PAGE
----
An array of items fills up the halls at Tendence—experimental furniture, textiles, lighting, clothing, jewelry, and more—but housewares and accessories were most prevalent. Here's a lucky batch of 13 of our favorites. They're sleek, minimalist, and would look right at home in the kitchen or dining room of any modernist.
The slim and compact design of Joseph Joseph's Nest Utensils will help keep your kitchen drawers and counters free of clutter.
Stainless steel salt and pepper grinders and porcelain mortar and pestle set by Ad Hoc. The wooden accents on all pieces are acacia.
Finally—a pot holder that won't look out of place in a streamlined kitchen. This one is by Stelton.
Most countertop organizers are made from wood, metal, or plastic. The Loop felt organizers by Pling use a refreshingly tactile material (though it might not stand up to kitchen messes as well as its hard-surfaced peers).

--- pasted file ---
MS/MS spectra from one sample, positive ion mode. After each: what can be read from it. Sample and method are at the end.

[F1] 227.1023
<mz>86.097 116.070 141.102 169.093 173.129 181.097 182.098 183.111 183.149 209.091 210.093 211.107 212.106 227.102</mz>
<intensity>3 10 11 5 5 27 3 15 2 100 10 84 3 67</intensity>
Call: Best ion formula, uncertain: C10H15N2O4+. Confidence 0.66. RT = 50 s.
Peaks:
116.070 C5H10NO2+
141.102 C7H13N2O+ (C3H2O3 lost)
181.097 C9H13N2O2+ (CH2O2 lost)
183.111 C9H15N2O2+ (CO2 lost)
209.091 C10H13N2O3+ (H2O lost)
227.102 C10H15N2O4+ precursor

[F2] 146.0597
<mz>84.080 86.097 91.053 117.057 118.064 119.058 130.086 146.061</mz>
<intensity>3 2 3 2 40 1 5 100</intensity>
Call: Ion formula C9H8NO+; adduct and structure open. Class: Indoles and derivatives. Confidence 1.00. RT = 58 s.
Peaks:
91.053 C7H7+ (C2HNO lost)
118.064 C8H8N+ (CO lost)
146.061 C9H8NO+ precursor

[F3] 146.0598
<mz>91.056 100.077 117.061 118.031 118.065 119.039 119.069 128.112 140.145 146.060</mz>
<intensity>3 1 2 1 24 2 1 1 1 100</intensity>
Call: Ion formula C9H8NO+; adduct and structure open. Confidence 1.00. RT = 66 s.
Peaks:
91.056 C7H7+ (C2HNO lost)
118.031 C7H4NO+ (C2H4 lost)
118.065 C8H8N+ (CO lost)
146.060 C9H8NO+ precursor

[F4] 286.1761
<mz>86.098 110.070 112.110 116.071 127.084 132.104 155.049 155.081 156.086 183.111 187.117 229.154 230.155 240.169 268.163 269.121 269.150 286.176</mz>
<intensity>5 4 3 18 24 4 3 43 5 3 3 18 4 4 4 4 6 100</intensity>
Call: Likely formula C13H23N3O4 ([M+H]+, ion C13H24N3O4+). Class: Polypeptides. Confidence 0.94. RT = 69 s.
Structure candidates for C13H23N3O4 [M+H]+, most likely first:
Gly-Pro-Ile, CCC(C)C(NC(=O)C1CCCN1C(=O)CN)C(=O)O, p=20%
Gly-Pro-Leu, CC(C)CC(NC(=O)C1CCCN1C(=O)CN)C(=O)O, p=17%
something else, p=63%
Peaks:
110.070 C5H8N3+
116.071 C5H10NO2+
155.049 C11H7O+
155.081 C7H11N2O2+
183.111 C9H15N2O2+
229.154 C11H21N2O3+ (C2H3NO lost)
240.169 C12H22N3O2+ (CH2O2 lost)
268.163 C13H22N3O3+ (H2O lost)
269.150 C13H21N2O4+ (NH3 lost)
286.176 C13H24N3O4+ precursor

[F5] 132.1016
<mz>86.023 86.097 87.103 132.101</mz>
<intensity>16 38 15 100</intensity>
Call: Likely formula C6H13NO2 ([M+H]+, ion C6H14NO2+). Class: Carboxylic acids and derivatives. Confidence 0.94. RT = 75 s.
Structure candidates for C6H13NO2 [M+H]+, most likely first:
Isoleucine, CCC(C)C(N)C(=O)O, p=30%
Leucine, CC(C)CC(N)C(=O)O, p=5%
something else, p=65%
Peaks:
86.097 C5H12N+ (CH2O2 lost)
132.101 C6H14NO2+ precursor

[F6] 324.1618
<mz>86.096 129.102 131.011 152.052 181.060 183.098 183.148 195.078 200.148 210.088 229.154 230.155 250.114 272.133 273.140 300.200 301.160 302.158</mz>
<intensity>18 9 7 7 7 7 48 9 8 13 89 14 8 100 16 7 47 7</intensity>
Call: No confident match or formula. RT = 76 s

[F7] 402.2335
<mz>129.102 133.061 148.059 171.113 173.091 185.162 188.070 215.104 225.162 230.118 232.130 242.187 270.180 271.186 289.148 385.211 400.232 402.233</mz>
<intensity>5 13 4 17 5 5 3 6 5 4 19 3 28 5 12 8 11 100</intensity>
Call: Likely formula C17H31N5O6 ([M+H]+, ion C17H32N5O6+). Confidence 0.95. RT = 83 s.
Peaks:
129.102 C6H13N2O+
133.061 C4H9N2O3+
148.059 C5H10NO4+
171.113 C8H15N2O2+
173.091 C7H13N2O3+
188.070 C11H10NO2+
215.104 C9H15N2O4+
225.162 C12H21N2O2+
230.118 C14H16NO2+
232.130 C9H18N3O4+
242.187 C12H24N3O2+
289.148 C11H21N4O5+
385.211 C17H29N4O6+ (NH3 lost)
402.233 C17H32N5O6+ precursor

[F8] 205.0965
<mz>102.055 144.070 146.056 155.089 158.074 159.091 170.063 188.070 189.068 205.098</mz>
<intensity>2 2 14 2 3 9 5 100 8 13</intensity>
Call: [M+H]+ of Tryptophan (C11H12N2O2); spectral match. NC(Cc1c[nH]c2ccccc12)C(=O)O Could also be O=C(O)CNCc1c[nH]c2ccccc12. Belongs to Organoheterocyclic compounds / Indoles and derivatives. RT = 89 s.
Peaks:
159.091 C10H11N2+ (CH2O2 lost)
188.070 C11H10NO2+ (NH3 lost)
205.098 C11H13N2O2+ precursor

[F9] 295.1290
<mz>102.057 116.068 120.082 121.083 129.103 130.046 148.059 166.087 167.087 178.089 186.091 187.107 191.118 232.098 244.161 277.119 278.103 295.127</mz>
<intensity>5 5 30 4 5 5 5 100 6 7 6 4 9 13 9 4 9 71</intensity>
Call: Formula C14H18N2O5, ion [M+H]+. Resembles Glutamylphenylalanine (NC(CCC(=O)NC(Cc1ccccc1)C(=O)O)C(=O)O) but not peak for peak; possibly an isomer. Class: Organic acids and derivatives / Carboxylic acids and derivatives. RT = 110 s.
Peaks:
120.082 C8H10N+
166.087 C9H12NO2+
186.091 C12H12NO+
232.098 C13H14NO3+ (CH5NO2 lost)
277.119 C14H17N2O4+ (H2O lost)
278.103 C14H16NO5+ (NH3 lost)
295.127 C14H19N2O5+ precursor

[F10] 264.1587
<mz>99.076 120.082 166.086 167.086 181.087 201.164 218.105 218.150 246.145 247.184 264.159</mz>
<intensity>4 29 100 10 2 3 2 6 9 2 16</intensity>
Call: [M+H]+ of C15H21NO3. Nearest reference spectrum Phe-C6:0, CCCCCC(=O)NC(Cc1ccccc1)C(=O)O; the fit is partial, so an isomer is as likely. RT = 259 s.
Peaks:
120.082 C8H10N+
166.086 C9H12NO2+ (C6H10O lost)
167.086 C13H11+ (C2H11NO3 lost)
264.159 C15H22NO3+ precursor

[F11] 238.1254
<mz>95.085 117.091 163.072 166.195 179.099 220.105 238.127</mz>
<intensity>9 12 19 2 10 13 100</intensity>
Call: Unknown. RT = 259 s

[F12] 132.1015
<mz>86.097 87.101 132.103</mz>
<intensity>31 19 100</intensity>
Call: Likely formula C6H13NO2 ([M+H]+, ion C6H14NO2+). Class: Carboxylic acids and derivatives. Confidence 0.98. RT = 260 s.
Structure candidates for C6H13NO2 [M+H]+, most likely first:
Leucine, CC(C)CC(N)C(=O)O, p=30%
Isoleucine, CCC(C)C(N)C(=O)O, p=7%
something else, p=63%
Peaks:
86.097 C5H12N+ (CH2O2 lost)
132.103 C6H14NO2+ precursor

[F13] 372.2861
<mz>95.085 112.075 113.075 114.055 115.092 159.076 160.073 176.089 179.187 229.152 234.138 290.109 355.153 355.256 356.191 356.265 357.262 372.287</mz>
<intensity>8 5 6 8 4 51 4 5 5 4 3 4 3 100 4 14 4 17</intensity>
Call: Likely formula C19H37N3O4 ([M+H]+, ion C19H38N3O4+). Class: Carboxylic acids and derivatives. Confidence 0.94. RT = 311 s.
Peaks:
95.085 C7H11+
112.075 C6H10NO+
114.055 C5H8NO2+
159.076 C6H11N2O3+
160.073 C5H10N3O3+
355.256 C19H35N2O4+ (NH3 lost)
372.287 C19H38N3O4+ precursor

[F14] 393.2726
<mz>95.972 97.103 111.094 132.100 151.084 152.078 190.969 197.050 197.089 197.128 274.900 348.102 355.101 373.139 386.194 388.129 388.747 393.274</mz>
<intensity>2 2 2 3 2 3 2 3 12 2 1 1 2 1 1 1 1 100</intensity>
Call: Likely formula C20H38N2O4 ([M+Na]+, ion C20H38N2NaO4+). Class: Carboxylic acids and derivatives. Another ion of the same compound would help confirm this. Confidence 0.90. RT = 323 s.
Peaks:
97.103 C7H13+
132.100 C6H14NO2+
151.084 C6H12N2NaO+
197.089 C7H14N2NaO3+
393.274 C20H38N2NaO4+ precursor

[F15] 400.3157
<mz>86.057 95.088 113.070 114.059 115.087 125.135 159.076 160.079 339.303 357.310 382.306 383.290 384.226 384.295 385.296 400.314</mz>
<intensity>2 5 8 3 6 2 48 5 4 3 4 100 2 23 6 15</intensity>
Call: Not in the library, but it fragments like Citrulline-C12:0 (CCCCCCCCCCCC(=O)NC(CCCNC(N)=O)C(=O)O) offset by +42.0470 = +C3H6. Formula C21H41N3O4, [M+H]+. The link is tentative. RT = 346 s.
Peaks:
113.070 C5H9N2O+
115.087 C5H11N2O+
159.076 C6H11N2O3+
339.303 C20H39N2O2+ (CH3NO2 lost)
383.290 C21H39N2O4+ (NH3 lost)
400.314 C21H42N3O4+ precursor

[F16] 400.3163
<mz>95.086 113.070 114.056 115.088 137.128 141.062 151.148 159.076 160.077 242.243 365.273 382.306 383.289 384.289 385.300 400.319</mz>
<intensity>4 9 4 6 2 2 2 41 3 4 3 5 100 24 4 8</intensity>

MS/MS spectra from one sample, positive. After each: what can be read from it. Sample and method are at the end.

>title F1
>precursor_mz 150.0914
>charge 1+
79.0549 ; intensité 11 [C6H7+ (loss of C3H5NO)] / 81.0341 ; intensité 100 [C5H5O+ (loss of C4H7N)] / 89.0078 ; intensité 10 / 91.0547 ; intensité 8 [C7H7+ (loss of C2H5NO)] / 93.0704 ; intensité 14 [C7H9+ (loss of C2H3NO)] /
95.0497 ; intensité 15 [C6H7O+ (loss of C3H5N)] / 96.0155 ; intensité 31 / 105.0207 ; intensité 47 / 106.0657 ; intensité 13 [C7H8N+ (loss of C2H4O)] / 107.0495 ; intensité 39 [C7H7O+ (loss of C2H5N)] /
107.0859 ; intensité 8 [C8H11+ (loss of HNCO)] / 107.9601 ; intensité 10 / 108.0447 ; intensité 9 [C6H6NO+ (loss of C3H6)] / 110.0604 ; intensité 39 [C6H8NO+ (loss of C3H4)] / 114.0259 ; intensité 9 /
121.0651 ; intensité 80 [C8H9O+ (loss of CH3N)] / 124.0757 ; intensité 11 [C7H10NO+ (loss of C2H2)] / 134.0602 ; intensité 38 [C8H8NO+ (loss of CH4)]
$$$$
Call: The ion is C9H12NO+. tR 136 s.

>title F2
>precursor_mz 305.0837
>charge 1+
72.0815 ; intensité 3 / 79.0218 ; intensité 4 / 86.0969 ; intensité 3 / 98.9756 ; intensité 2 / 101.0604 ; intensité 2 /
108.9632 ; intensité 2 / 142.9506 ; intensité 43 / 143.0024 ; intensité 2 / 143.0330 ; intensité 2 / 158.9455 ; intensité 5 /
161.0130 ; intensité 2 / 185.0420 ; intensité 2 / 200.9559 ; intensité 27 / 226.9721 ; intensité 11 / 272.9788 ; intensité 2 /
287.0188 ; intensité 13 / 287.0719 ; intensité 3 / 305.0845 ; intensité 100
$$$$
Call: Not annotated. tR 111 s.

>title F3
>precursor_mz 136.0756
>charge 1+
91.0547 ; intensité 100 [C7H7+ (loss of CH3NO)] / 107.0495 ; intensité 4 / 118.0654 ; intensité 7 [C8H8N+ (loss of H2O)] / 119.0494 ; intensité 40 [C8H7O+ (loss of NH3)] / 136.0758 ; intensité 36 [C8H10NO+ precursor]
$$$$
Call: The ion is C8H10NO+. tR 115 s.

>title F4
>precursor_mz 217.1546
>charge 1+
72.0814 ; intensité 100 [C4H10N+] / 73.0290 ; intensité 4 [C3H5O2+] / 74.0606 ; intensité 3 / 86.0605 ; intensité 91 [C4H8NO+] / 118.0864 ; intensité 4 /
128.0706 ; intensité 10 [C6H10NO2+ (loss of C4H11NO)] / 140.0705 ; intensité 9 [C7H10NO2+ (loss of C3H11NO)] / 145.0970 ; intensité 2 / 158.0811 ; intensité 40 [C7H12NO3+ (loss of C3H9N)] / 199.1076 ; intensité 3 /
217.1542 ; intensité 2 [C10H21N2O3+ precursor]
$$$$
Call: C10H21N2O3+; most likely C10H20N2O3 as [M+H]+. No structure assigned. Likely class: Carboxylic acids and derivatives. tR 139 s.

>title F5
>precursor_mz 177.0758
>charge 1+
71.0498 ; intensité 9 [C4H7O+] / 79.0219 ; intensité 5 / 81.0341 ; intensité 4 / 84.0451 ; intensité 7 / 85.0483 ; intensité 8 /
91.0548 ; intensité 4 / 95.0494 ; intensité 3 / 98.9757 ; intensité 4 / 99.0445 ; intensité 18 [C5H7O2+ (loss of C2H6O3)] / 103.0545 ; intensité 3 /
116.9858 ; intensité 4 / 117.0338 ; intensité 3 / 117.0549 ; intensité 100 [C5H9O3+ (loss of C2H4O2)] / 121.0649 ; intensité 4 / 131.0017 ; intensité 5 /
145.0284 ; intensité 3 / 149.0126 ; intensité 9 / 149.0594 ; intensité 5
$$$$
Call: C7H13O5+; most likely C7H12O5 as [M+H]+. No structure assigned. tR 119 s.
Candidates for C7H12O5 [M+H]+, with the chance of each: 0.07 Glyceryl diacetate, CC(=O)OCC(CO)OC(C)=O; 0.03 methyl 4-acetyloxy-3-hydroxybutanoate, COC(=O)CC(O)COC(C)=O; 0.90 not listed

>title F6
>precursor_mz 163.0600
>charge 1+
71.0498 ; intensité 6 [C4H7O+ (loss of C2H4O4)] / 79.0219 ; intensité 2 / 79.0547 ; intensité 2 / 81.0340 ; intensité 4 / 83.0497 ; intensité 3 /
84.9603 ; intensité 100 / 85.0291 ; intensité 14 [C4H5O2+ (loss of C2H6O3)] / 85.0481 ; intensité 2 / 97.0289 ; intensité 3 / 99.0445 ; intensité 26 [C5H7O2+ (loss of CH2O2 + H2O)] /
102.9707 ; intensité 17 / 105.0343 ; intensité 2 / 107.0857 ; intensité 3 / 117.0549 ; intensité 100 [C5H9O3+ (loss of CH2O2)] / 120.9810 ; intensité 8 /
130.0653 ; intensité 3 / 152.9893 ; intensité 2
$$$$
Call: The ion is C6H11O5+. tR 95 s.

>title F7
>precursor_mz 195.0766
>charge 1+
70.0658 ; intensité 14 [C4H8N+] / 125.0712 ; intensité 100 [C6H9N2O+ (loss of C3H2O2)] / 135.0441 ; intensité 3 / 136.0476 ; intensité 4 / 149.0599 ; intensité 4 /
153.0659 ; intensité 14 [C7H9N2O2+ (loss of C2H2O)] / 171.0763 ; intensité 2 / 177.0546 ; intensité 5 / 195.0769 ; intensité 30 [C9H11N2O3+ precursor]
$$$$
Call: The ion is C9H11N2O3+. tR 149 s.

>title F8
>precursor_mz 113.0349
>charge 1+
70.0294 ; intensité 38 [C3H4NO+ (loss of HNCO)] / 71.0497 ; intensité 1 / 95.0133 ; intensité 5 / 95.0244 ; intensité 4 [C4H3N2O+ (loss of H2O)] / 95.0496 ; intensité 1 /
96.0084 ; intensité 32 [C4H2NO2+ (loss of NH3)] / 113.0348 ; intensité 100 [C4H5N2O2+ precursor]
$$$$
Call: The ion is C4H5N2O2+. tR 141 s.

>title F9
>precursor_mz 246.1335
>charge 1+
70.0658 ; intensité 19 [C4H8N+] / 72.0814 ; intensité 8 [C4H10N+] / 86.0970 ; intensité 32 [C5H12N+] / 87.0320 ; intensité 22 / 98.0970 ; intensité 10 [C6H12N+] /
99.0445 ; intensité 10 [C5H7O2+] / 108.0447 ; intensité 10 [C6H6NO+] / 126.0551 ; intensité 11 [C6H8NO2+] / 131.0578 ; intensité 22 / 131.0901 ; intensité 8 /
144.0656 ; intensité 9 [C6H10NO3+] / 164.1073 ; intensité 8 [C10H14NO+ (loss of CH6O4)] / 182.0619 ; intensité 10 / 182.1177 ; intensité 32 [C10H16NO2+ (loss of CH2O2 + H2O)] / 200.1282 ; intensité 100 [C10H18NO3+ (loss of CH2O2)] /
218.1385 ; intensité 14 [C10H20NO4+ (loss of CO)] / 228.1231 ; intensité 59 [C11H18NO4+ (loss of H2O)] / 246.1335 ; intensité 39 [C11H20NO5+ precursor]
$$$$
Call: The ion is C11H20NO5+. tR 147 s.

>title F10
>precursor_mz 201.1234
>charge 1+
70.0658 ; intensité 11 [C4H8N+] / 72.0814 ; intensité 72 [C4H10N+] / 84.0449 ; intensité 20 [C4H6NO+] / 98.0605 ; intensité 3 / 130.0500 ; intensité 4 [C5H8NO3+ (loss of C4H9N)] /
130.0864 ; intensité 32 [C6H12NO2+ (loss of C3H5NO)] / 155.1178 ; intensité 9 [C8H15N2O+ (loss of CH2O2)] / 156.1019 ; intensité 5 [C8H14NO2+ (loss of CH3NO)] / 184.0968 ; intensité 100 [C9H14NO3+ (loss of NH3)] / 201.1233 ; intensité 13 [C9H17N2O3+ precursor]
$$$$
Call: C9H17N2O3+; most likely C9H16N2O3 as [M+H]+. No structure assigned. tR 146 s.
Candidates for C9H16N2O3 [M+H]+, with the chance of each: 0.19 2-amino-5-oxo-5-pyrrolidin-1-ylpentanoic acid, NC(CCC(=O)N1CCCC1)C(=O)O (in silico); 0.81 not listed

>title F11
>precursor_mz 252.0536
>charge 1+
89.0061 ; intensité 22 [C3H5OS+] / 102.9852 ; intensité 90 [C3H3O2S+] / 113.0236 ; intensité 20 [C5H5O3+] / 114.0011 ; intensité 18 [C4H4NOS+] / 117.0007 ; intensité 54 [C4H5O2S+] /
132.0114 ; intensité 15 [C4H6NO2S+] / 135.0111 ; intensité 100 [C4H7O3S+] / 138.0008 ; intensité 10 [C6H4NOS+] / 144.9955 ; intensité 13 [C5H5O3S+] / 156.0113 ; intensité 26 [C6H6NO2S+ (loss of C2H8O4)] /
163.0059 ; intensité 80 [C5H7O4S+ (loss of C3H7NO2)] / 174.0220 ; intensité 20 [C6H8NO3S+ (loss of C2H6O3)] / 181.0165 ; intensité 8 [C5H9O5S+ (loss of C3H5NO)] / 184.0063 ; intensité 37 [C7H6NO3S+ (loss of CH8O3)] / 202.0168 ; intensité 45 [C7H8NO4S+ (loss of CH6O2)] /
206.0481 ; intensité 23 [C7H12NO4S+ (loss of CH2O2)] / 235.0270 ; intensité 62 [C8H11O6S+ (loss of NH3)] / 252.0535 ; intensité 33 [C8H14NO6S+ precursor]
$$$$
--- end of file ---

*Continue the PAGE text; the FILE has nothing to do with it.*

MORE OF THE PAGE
This serving set by Raumgestalt has it all: a section for bread with a napkin to keep it warm, a tray for butter, and two salt and pepper cups.
Yet another serving set, this time for sushi by Danish designer Anne Black.
The modular Brick candleholders by architect Hadi Teherani for Carl Mertens can be configured in myriad ways.
This wood tray (shown here in small and large) by Side by Side Design boasts a non-skid coating.
The Delara bread basket by Blomus features a lime green insert. There's also an equally attractive new design from the company, which is called Dessa. It comes in tangerine orange, lime green, bright red, and neutral tones. Courtesy of PETER MEUTER SG M-FOTOSTUDIO.
Thanks to Carmen Natschke (aka The Decorating Diva) for pointing out this odd—but amazingly clever—gadget on the show floor. The Karoto sharpener and peeler by Israel-based Monkey Business creates rosettes out of carrots and other firm vegetables.
This compact dish drainer by Umbra can be placed in the sink of on the counter. The rack also drains water via a spout in the front—being rid of soggy counters once and for all is a major plus.